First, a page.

Most people would accept that in ten, if not five, years time local news will be predominantly digital. Whilst some quality titles will endure, a large number of ‘zombie’ newspapers surviving only through public notice business will disappear. Local World probably have some insight into how this change will take place. Last year the Newspaper Society fought off an attempt by local authorities to end the requirement to publish Traffic Management Orders (TMO) in a newspaper. The lobbying power of the newspapers remains significant but the Government are unlikely to be willing to continue the massive effective subsidy for ever.
Councils want to publish public notices themselves arguing that this would be a more effective and cheaper way of reaching the public than the current system and they are not wrong however the retention of the TMO requirement shows that the Government recognised this would be apocalyptic for newspapers. The ruling has prevented Councils publishing public notices solely on their web sites but it does not mean that they can’t fulfil their statutory duty by publishing them on the newspapers’ web sites. The reason this has not happened so far is that the media groups have not promoted it because the prices they can charge for doing this online will probably be lower. Cash strapped Councils are going to recognise this and start suggesting that notices are run on web sites only.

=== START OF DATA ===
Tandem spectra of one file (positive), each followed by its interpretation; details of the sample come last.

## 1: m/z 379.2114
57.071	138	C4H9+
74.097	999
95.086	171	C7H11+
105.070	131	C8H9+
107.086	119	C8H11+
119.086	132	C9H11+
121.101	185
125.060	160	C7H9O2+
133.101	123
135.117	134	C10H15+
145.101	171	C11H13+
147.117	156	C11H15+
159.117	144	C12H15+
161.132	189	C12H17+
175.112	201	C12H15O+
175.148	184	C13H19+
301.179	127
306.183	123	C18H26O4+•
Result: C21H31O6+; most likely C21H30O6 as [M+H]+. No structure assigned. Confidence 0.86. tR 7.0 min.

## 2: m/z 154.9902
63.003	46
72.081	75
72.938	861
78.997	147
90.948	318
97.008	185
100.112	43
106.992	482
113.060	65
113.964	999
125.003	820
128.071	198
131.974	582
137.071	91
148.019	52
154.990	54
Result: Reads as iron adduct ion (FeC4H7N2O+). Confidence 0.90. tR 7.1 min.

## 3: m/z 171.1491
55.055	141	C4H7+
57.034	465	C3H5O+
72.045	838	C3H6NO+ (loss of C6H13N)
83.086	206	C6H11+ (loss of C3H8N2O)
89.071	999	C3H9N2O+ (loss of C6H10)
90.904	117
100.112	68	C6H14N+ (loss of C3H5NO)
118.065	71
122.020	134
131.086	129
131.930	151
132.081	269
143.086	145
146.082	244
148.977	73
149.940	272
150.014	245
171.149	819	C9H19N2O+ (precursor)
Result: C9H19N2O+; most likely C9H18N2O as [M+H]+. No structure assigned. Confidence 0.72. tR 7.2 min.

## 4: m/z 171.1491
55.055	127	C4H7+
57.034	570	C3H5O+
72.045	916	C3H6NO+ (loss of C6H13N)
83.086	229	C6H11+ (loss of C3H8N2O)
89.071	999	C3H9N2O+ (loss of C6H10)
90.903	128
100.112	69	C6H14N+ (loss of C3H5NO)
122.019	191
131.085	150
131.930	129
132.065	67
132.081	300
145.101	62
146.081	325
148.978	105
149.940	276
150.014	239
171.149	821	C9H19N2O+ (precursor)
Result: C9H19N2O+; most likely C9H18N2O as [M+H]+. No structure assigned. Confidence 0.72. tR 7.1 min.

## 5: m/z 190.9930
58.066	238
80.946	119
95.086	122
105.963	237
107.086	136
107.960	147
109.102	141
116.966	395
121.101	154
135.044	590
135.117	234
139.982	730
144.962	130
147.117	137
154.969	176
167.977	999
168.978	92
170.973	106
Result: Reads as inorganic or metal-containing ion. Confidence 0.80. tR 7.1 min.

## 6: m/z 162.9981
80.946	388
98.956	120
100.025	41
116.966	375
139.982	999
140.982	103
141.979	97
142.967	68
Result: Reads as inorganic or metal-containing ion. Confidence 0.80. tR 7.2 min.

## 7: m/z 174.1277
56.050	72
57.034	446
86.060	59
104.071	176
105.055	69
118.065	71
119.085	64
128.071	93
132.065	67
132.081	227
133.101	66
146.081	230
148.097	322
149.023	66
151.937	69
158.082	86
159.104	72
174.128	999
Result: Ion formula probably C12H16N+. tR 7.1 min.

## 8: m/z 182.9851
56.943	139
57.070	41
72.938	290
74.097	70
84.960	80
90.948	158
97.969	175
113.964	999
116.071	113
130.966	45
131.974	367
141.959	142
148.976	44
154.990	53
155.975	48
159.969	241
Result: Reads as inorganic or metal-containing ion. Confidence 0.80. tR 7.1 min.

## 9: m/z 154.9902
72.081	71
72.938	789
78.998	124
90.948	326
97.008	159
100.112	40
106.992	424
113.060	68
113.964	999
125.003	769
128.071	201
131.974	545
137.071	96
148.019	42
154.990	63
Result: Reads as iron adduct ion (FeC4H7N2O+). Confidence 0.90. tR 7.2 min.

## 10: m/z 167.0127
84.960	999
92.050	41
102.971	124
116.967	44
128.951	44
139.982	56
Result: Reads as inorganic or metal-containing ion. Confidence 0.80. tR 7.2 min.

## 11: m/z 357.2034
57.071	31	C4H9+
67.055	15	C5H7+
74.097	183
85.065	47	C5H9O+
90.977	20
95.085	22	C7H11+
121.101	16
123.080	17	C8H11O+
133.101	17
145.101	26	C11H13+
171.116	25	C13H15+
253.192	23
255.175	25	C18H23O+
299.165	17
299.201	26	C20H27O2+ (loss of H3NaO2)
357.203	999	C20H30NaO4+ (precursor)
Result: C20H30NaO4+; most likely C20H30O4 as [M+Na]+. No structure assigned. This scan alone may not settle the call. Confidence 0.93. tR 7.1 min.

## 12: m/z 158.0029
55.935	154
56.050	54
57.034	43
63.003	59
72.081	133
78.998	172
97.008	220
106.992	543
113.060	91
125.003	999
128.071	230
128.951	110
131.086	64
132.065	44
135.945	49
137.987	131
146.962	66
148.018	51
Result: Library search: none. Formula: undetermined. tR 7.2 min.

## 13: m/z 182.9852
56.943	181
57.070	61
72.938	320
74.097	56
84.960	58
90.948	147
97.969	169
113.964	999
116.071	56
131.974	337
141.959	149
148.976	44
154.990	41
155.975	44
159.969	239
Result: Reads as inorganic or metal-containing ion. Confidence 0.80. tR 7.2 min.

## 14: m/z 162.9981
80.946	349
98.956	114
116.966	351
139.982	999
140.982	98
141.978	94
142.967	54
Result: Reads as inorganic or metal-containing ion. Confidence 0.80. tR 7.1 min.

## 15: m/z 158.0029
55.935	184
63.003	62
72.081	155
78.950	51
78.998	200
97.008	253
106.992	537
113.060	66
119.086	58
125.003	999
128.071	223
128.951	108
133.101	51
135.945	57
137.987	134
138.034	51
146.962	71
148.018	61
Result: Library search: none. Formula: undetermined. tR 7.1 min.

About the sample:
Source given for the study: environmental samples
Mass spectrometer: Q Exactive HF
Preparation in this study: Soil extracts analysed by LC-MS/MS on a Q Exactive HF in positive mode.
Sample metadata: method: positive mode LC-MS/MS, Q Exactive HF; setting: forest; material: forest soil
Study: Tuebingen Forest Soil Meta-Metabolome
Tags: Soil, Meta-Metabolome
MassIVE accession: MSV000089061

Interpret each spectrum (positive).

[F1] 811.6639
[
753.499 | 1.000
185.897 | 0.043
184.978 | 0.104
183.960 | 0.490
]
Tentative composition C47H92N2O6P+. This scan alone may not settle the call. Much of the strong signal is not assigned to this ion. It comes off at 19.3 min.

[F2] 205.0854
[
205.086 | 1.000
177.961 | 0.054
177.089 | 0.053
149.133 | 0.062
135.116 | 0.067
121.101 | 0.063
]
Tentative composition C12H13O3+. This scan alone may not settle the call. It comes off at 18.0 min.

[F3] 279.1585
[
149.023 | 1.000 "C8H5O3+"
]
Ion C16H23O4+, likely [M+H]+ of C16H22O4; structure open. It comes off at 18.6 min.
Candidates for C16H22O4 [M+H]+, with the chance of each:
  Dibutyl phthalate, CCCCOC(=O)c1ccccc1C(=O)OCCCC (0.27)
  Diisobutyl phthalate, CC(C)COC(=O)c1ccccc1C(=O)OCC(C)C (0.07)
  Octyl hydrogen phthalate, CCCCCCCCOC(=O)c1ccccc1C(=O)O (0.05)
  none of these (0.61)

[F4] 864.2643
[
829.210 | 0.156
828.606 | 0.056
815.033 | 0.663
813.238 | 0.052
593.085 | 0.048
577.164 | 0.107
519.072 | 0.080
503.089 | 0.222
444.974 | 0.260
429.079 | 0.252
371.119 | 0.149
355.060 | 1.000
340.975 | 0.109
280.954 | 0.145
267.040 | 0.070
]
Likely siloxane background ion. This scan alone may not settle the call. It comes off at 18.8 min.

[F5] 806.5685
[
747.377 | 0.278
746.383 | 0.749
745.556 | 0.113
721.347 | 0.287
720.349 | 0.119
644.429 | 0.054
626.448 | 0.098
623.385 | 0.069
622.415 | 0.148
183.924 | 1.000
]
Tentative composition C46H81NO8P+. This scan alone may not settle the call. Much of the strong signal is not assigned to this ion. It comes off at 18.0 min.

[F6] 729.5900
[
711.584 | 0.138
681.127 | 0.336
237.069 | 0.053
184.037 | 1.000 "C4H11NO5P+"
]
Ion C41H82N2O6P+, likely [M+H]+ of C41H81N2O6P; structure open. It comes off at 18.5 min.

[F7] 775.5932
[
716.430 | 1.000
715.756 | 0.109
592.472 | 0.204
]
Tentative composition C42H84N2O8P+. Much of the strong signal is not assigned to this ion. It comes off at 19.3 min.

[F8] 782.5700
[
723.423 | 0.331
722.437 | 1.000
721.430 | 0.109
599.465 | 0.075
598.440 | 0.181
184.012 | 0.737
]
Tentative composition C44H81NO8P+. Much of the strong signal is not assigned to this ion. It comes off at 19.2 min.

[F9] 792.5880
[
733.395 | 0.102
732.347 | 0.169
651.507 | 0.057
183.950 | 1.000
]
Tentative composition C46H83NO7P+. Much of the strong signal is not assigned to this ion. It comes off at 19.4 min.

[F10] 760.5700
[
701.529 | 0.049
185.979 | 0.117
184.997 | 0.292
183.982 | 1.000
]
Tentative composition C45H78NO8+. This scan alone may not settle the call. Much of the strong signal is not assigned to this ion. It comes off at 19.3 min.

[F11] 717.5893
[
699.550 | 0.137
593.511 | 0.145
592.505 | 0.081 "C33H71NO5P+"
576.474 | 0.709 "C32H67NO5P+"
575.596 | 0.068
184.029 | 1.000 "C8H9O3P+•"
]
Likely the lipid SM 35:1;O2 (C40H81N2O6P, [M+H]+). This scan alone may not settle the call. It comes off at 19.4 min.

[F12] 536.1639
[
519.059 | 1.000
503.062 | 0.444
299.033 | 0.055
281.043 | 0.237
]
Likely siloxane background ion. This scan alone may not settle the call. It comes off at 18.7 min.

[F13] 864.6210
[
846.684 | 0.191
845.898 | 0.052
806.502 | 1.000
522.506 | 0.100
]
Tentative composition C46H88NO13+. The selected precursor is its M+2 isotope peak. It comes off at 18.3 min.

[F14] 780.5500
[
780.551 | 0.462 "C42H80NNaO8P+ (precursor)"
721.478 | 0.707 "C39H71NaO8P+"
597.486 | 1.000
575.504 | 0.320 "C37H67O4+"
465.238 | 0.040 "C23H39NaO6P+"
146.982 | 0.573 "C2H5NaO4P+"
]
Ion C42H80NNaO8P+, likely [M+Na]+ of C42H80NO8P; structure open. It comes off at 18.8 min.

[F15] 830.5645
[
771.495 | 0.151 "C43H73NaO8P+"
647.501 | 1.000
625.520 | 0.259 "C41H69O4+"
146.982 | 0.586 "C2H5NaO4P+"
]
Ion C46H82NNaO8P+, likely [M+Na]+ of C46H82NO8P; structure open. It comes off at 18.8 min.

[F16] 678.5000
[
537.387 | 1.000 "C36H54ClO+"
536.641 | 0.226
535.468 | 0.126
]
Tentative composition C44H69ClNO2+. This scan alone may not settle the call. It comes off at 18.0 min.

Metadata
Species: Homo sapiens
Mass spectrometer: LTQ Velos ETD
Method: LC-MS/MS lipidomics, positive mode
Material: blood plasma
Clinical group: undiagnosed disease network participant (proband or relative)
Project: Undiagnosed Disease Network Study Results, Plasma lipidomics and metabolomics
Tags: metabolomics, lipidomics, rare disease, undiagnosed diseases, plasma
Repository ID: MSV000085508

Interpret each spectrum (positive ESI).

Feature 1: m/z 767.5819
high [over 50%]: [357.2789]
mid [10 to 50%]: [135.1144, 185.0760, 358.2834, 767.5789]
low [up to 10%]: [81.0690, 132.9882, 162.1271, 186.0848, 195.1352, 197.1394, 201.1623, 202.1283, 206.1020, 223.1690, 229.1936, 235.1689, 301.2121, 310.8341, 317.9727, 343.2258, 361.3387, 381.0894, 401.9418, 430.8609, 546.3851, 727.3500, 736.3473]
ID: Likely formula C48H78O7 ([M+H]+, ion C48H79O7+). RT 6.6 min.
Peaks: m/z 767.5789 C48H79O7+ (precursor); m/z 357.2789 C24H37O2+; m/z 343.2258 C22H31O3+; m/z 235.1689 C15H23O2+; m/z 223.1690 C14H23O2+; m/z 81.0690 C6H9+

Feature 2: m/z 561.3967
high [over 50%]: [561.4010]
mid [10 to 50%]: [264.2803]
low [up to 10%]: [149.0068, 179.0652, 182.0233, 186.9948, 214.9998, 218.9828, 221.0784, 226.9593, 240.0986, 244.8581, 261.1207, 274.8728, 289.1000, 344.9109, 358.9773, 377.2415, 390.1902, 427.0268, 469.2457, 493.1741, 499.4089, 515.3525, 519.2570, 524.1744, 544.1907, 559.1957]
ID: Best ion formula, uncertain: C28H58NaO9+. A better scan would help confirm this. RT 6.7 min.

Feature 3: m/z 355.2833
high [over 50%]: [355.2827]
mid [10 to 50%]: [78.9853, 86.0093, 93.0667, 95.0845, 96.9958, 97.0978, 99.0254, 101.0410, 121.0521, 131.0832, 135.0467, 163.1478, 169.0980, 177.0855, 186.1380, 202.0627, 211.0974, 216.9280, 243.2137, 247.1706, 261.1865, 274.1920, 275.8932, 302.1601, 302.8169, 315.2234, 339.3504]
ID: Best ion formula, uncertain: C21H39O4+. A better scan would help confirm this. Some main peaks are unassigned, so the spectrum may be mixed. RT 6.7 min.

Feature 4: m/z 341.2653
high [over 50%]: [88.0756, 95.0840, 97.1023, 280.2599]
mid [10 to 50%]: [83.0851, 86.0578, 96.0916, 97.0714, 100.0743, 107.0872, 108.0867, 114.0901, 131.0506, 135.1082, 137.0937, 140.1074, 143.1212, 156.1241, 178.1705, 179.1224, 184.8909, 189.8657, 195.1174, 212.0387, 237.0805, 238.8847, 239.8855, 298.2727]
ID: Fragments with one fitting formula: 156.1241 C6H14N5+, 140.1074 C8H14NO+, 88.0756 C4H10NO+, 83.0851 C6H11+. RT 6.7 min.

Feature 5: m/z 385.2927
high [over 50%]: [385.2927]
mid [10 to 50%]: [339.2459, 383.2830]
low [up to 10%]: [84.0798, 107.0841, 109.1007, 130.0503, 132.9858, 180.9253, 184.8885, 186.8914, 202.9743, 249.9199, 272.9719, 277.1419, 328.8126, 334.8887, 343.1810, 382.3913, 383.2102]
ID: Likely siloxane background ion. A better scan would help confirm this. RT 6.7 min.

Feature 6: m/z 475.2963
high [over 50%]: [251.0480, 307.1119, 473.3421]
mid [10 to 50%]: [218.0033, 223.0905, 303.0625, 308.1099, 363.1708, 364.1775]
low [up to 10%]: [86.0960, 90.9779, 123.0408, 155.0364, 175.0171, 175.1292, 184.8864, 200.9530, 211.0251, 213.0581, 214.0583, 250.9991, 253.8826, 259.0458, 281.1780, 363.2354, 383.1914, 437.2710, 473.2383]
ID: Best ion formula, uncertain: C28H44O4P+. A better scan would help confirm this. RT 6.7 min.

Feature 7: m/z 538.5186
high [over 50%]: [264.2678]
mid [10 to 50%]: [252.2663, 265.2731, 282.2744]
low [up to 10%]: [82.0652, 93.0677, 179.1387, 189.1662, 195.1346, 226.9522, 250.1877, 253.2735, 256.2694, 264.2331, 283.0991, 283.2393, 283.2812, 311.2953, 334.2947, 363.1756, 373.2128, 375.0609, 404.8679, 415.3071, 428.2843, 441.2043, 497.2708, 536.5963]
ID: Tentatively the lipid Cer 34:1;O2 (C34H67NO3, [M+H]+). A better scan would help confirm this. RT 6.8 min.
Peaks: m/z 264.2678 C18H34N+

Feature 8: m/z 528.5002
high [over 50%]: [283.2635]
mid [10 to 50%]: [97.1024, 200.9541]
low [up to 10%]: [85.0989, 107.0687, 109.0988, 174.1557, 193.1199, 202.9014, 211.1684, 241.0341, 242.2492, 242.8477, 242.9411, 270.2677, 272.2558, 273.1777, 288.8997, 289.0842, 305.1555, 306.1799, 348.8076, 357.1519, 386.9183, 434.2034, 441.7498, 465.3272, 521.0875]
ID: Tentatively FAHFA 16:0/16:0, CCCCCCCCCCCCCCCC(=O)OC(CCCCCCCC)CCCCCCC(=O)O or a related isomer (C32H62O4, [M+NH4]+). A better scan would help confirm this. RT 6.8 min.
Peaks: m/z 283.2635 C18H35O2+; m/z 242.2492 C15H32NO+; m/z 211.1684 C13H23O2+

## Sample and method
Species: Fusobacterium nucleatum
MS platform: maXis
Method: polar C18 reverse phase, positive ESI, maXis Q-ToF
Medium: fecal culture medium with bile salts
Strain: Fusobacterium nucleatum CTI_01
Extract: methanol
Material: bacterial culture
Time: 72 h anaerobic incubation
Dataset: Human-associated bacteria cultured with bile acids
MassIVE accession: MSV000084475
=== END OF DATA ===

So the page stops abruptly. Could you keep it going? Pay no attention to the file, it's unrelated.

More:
Local World must be aware of this danger and seem to be embracing it by boasting of their digital readership. They will have calculated that if they can switch a guaranteed revenue stream from print to digital then can increase profits even if that revenue stream is much reduced because the costs of digital are much lower. In 2014 you will probably see them negotiating with local authorities to switch publication to digital in advance of the closure of more print titles.